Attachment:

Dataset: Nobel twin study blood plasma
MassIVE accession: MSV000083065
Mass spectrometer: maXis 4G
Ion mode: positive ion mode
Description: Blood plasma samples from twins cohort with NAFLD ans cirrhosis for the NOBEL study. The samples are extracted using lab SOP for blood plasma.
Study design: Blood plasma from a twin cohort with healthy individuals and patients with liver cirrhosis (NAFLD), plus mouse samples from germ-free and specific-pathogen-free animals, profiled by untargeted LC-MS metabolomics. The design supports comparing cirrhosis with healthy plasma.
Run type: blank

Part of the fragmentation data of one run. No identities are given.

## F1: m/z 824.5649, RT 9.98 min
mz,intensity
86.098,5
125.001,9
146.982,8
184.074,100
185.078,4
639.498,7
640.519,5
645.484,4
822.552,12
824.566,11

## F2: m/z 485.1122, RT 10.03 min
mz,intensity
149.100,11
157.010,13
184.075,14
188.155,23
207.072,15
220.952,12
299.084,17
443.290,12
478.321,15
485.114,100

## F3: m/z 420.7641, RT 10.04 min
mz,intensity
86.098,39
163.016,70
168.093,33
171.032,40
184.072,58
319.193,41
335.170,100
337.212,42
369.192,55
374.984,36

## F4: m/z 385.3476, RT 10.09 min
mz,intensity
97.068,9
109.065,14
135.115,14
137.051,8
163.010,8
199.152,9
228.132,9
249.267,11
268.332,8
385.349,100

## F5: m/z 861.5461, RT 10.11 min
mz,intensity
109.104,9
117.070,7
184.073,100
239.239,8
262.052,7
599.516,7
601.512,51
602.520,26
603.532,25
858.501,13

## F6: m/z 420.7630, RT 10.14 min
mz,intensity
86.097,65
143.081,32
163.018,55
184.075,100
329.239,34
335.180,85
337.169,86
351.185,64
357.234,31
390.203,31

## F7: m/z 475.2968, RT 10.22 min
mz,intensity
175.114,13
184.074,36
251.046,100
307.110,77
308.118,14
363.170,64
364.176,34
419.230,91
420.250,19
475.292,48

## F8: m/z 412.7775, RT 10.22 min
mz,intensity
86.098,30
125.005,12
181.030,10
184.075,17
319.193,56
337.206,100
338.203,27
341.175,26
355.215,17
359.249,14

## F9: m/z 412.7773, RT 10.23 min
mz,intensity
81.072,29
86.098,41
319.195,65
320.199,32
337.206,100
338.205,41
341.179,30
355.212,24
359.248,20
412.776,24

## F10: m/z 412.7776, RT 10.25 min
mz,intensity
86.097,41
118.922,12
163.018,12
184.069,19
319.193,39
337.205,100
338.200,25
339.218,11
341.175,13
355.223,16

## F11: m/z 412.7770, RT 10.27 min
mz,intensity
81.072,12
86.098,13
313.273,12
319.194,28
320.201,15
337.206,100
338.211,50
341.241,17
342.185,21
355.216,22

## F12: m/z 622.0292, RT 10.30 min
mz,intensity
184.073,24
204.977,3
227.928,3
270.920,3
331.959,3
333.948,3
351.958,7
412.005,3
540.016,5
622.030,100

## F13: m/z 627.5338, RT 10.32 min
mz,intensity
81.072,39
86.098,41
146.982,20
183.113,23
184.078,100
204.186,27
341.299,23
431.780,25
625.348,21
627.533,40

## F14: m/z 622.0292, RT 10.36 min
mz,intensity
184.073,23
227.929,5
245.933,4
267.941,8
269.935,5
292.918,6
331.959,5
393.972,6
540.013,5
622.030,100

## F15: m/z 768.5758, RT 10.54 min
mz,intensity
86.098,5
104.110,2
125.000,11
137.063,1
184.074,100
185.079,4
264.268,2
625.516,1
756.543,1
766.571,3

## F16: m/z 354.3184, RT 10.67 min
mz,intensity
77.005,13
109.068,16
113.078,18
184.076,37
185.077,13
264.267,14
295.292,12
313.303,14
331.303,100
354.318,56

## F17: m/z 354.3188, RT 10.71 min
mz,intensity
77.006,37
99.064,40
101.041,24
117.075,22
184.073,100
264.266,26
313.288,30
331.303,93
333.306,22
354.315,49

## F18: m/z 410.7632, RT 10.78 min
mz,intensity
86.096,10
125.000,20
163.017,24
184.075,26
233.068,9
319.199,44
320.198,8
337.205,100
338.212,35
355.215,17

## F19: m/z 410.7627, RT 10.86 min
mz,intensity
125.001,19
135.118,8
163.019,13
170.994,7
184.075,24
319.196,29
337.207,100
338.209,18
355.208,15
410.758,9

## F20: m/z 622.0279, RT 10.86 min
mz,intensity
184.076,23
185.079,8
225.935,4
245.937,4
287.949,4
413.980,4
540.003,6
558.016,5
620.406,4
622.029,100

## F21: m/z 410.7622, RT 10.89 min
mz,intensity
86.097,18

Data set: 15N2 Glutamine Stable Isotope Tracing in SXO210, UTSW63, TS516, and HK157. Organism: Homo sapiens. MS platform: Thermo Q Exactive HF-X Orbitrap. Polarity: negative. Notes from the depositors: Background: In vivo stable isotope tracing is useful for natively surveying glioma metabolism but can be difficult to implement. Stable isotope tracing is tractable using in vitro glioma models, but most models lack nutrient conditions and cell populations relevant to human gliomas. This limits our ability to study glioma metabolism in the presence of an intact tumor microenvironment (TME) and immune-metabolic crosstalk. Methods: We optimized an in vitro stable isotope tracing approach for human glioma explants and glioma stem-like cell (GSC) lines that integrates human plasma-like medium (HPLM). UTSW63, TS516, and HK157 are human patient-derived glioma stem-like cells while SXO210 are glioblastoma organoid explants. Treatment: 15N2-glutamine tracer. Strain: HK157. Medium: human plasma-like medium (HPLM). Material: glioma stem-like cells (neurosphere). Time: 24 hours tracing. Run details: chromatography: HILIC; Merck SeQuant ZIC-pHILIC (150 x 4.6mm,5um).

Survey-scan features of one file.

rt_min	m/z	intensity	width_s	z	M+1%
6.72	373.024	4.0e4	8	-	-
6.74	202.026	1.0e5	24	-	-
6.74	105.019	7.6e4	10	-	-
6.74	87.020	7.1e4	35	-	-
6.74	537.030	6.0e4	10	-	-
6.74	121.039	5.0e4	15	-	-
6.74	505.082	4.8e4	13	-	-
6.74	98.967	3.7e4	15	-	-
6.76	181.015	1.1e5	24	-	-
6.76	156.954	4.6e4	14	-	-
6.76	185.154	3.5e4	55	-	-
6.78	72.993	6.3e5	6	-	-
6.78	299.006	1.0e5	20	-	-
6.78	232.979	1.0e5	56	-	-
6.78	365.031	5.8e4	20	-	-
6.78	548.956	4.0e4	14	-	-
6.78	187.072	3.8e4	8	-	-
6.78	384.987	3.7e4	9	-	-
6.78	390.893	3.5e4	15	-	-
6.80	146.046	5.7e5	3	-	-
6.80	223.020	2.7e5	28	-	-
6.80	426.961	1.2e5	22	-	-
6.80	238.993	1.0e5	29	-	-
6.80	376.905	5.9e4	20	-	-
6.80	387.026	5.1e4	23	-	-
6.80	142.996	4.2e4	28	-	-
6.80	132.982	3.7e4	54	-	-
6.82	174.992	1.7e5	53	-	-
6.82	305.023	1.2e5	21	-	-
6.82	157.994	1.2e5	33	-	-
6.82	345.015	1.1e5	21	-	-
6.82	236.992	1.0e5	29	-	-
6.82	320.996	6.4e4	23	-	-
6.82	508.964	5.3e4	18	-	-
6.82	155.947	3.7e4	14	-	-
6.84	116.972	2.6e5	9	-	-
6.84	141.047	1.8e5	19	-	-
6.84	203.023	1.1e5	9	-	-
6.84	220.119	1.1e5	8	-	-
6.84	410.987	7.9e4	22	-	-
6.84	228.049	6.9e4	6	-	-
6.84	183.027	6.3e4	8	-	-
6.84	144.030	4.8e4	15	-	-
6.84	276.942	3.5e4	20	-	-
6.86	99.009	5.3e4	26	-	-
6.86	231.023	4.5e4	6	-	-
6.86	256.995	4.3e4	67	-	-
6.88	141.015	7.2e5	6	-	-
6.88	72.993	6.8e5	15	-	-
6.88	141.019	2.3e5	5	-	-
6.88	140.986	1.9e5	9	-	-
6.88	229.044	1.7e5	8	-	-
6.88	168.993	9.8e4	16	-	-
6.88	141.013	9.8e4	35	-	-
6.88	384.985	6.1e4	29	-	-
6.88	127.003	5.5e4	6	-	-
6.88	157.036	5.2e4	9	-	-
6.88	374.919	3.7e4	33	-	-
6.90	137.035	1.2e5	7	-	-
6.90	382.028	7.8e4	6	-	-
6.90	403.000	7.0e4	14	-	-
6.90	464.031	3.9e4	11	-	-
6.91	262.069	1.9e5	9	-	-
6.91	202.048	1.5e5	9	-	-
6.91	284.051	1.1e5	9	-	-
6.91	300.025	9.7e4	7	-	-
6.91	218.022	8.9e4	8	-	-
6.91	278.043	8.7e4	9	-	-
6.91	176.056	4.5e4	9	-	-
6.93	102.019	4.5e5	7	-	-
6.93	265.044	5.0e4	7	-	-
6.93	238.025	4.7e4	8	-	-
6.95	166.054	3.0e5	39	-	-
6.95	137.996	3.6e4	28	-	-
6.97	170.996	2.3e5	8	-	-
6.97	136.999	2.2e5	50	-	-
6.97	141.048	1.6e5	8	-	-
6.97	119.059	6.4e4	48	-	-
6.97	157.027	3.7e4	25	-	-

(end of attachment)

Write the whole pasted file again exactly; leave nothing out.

Dataset: Nobel twin study blood plasma
MassIVE accession: MSV000083065
Mass spectrometer: maXis 4G
Ion mode: positive ion mode
Description: Blood plasma samples from twins cohort with NAFLD ans cirrhosis for the NOBEL study. The samples are extracted using lab SOP for blood plasma.
Study design: Blood plasma from a twin cohort with healthy individuals and patients with liver cirrhosis (NAFLD), plus mouse samples from germ-free and specific-pathogen-free animals, profiled by untargeted LC-MS metabolomics. The design supports comparing cirrhosis with healthy plasma.
Run type: blank

Part of the fragmentation data of one run. No identities are given.

## F1: m/z 824.5649, RT 9.98 min
mz,intensity
86.098,5
125.001,9
146.982,8
184.074,100
185.078,4
639.498,7
640.519,5
645.484,4
822.552,12
824.566,11

## F2: m/z 485.1122, RT 10.03 min
mz,intensity
149.100,11
157.010,13
184.075,14
188.155,23
207.072,15
220.952,12
299.084,17
443.290,12
478.321,15
485.114,100

## F3: m/z 420.7641, RT 10.04 min
mz,intensity
86.098,39
163.016,70
168.093,33
171.032,40
184.072,58
319.193,41
335.170,100
337.212,42
369.192,55
374.984,36

## F4: m/z 385.3476, RT 10.09 min
mz,intensity
97.068,9
109.065,14
135.115,14
137.051,8
163.010,8
199.152,9
228.132,9
249.267,11
268.332,8
385.349,100

## F5: m/z 861.5461, RT 10.11 min
mz,intensity
109.104,9
117.070,7
184.073,100
239.239,8
262.052,7
599.516,7
601.512,51
602.520,26
603.532,25
858.501,13

## F6: m/z 420.7630, RT 10.14 min
mz,intensity
86.097,65
143.081,32
163.018,55
184.075,100
329.239,34
335.180,85
337.169,86
351.185,64
357.234,31
390.203,31

## F7: m/z 475.2968, RT 10.22 min
mz,intensity
175.114,13
184.074,36
251.046,100
307.110,77
308.118,14
363.170,64
364.176,34
419.230,91
420.250,19
475.292,48

## F8: m/z 412.7775, RT 10.22 min
mz,intensity
86.098,30
125.005,12
181.030,10
184.075,17
319.193,56
337.206,100
338.203,27
341.175,26
355.215,17
359.249,14

## F9: m/z 412.7773, RT 10.23 min
mz,intensity
81.072,29
86.098,41
319.195,65
320.199,32
337.206,100
338.205,41
341.179,30
355.212,24
359.248,20
412.776,24

## F10: m/z 412.7776, RT 10.25 min
mz,intensity
86.097,41
118.922,12
163.018,12
184.069,19
319.193,39
337.205,100
338.200,25
339.218,11
341.175,13
355.223,16

## F11: m/z 412.7770, RT 10.27 min
mz,intensity
81.072,12
86.098,13
313.273,12
319.194,28
320.201,15
337.206,100
338.211,50
341.241,17
342.185,21
355.216,22

## F12: m/z 622.0292, RT 10.30 min
mz,intensity
184.073,24
204.977,3
227.928,3
270.920,3
331.959,3
333.948,3
351.958,7
412.005,3
540.016,5
622.030,100

## F13: m/z 627.5338, RT 10.32 min
mz,intensity
81.072,39
86.098,41
146.982,20
183.113,23
184.078,100
204.186,27
341.299,23
431.780,25
625.348,21
627.533,40

## F14: m/z 622.0292, RT 10.36 min
mz,intensity
184.073,23
227.929,5
245.933,4
267.941,8
269.935,5
292.918,6
331.959,5
393.972,6
540.013,5
622.030,100

## F15: m/z 768.5758, RT 10.54 min
mz,intensity
86.098,5
104.110,2
125.000,11
137.063,1
184.074,100
185.079,4
264.268,2
625.516,1
756.543,1
766.571,3

## F16: m/z 354.3184, RT 10.67 min
mz,intensity
77.005,13
109.068,16
113.078,18
184.076,37
185.077,13
264.267,14
295.292,12
313.303,14
331.303,100
354.318,56

## F17: m/z 354.3188, RT 10.71 min
mz,intensity
77.006,37
99.064,40
101.041,24
117.075,22
184.073,100
264.266,26
313.288,30
331.303,93
333.306,22
354.315,49

## F18: m/z 410.7632, RT 10.78 min
mz,intensity
86.096,10
125.000,20
163.017,24
184.075,26
233.068,9
319.199,44
320.198,8
337.205,100
338.212,35
355.215,17

## F19: m/z 410.7627, RT 10.86 min
mz,intensity
125.001,19
135.118,8
163.019,13
170.994,7
184.075,24
319.196,29
337.207,100
338.209,18
355.208,15
410.758,9

## F20: m/z 622.0279, RT 10.86 min
mz,intensity
184.076,23
185.079,8
225.935,4
245.937,4
287.949,4
413.980,4
540.003,6
558.016,5
620.406,4
622.029,100

## F21: m/z 410.7622, RT 10.89 min
mz,intensity
86.097,18

Data set: 15N2 Glutamine Stable Isotope Tracing in SXO210, UTSW63, TS516, and HK157. Organism: Homo sapiens. MS platform: Thermo Q Exactive HF-X Orbitrap. Polarity: negative. Notes from the depositors: Background: In vivo stable isotope tracing is useful for natively surveying glioma metabolism but can be difficult to implement. Stable isotope tracing is tractable using in vitro glioma models, but most models lack nutrient conditions and cell populations relevant to human gliomas. This limits our ability to study glioma metabolism in the presence of an intact tumor microenvironment (TME) and immune-metabolic crosstalk. Methods: We optimized an in vitro stable isotope tracing approach for human glioma explants and glioma stem-like cell (GSC) lines that integrates human plasma-like medium (HPLM). UTSW63, TS516, and HK157 are human patient-derived glioma stem-like cells while SXO210 are glioblastoma organoid explants. Treatment: 15N2-glutamine tracer. Strain: HK157. Medium: human plasma-like medium (HPLM). Material: glioma stem-like cells (neurosphere). Time: 24 hours tracing. Run details: chromatography: HILIC; Merck SeQuant ZIC-pHILIC (150 x 4.6mm,5um).

Survey-scan features of one file.

rt_min	m/z	intensity	width_s	z	M+1%
6.72	373.024	4.0e4	8	-	-
6.74	202.026	1.0e5	24	-	-
6.74	105.019	7.6e4	10	-	-
6.74	87.020	7.1e4	35	-	-
6.74	537.030	6.0e4	10	-	-
6.74	121.039	5.0e4	15	-	-
6.74	505.082	4.8e4	13	-	-
6.74	98.967	3.7e4	15	-	-
6.76	181.015	1.1e5	24	-	-
6.76	156.954	4.6e4	14	-	-
6.76	185.154	3.5e4	55	-	-
6.78	72.993	6.3e5	6	-	-
6.78	299.006	1.0e5	20	-	-
6.78	232.979	1.0e5	56	-	-
6.78	365.031	5.8e4	20	-	-
6.78	548.956	4.0e4	14	-	-
6.78	187.072	3.8e4	8	-	-
6.78	384.987	3.7e4	9	-	-
6.78	390.893	3.5e4	15	-	-
6.80	146.046	5.7e5	3	-	-
6.80	223.020	2.7e5	28	-	-
6.80	426.961	1.2e5	22	-	-
6.80	238.993	1.0e5	29	-	-
6.80	376.905	5.9e4	20	-	-
6.80	387.026	5.1e4	23	-	-
6.80	142.996	4.2e4	28	-	-
6.80	132.982	3.7e4	54	-	-
6.82	174.992	1.7e5	53	-	-
6.82	305.023	1.2e5	21	-	-
6.82	157.994	1.2e5	33	-	-
6.82	345.015	1.1e5	21	-	-
6.82	236.992	1.0e5	29	-	-
6.82	320.996	6.4e4	23	-	-
6.82	508.964	5.3e4	18	-	-
6.82	155.947	3.7e4	14	-	-
6.84	116.972	2.6e5	9	-	-
6.84	141.047	1.8e5	19	-	-
6.84	203.023	1.1e5	9	-	-
6.84	220.119	1.1e5	8	-	-
6.84	410.987	7.9e4	22	-	-
6.84	228.049	6.9e4	6	-	-
6.84	183.027	6.3e4	8	-	-
6.84	144.030	4.8e4	15	-	-
6.84	276.942	3.5e4	20	-	-
6.86	99.009	5.3e4	26	-	-
6.86	231.023	4.5e4	6	-	-
6.86	256.995	4.3e4	67	-	-
6.88	141.015	7.2e5	6	-	-
6.88	72.993	6.8e5	15	-	-
6.88	141.019	2.3e5	5	-	-
6.88	140.986	1.9e5	9	-	-
6.88	229.044	1.7e5	8	-	-
6.88	168.993	9.8e4	16	-	-
6.88	141.013	9.8e4	35	-	-
6.88	384.985	6.1e4	29	-	-
6.88	127.003	5.5e4	6	-	-
6.88	157.036	5.2e4	9	-	-
6.88	374.919	3.7e4	33	-	-
6.90	137.035	1.2e5	7	-	-
6.90	382.028	7.8e4	6	-	-
6.90	403.000	7.0e4	14	-	-
6.90	464.031	3.9e4	11	-	-
6.91	262.069	1.9e5	9	-	-
6.91	202.048	1.5e5	9	-	-
6.91	284.051	1.1e5	9	-	-
6.91	300.025	9.7e4	7	-	-
6.91	218.022	8.9e4	8	-	-
6.91	278.043	8.7e4	9	-	-
6.91	176.056	4.5e4	9	-	-
6.93	102.019	4.5e5	7	-	-
6.93	265.044	5.0e4	7	-	-
6.93	238.025	4.7e4	8	-	-
6.95	166.054	3.0e5	39	-	-
6.95	137.996	3.6e4	28	-	-
6.97	170.996	2.3e5	8	-	-
6.97	136.999	2.2e5	50	-	-
6.97	141.048	1.6e5	8	-	-
6.97	119.059	6.4e4	48	-	-
6.97	157.027	3.7e4	25	-	-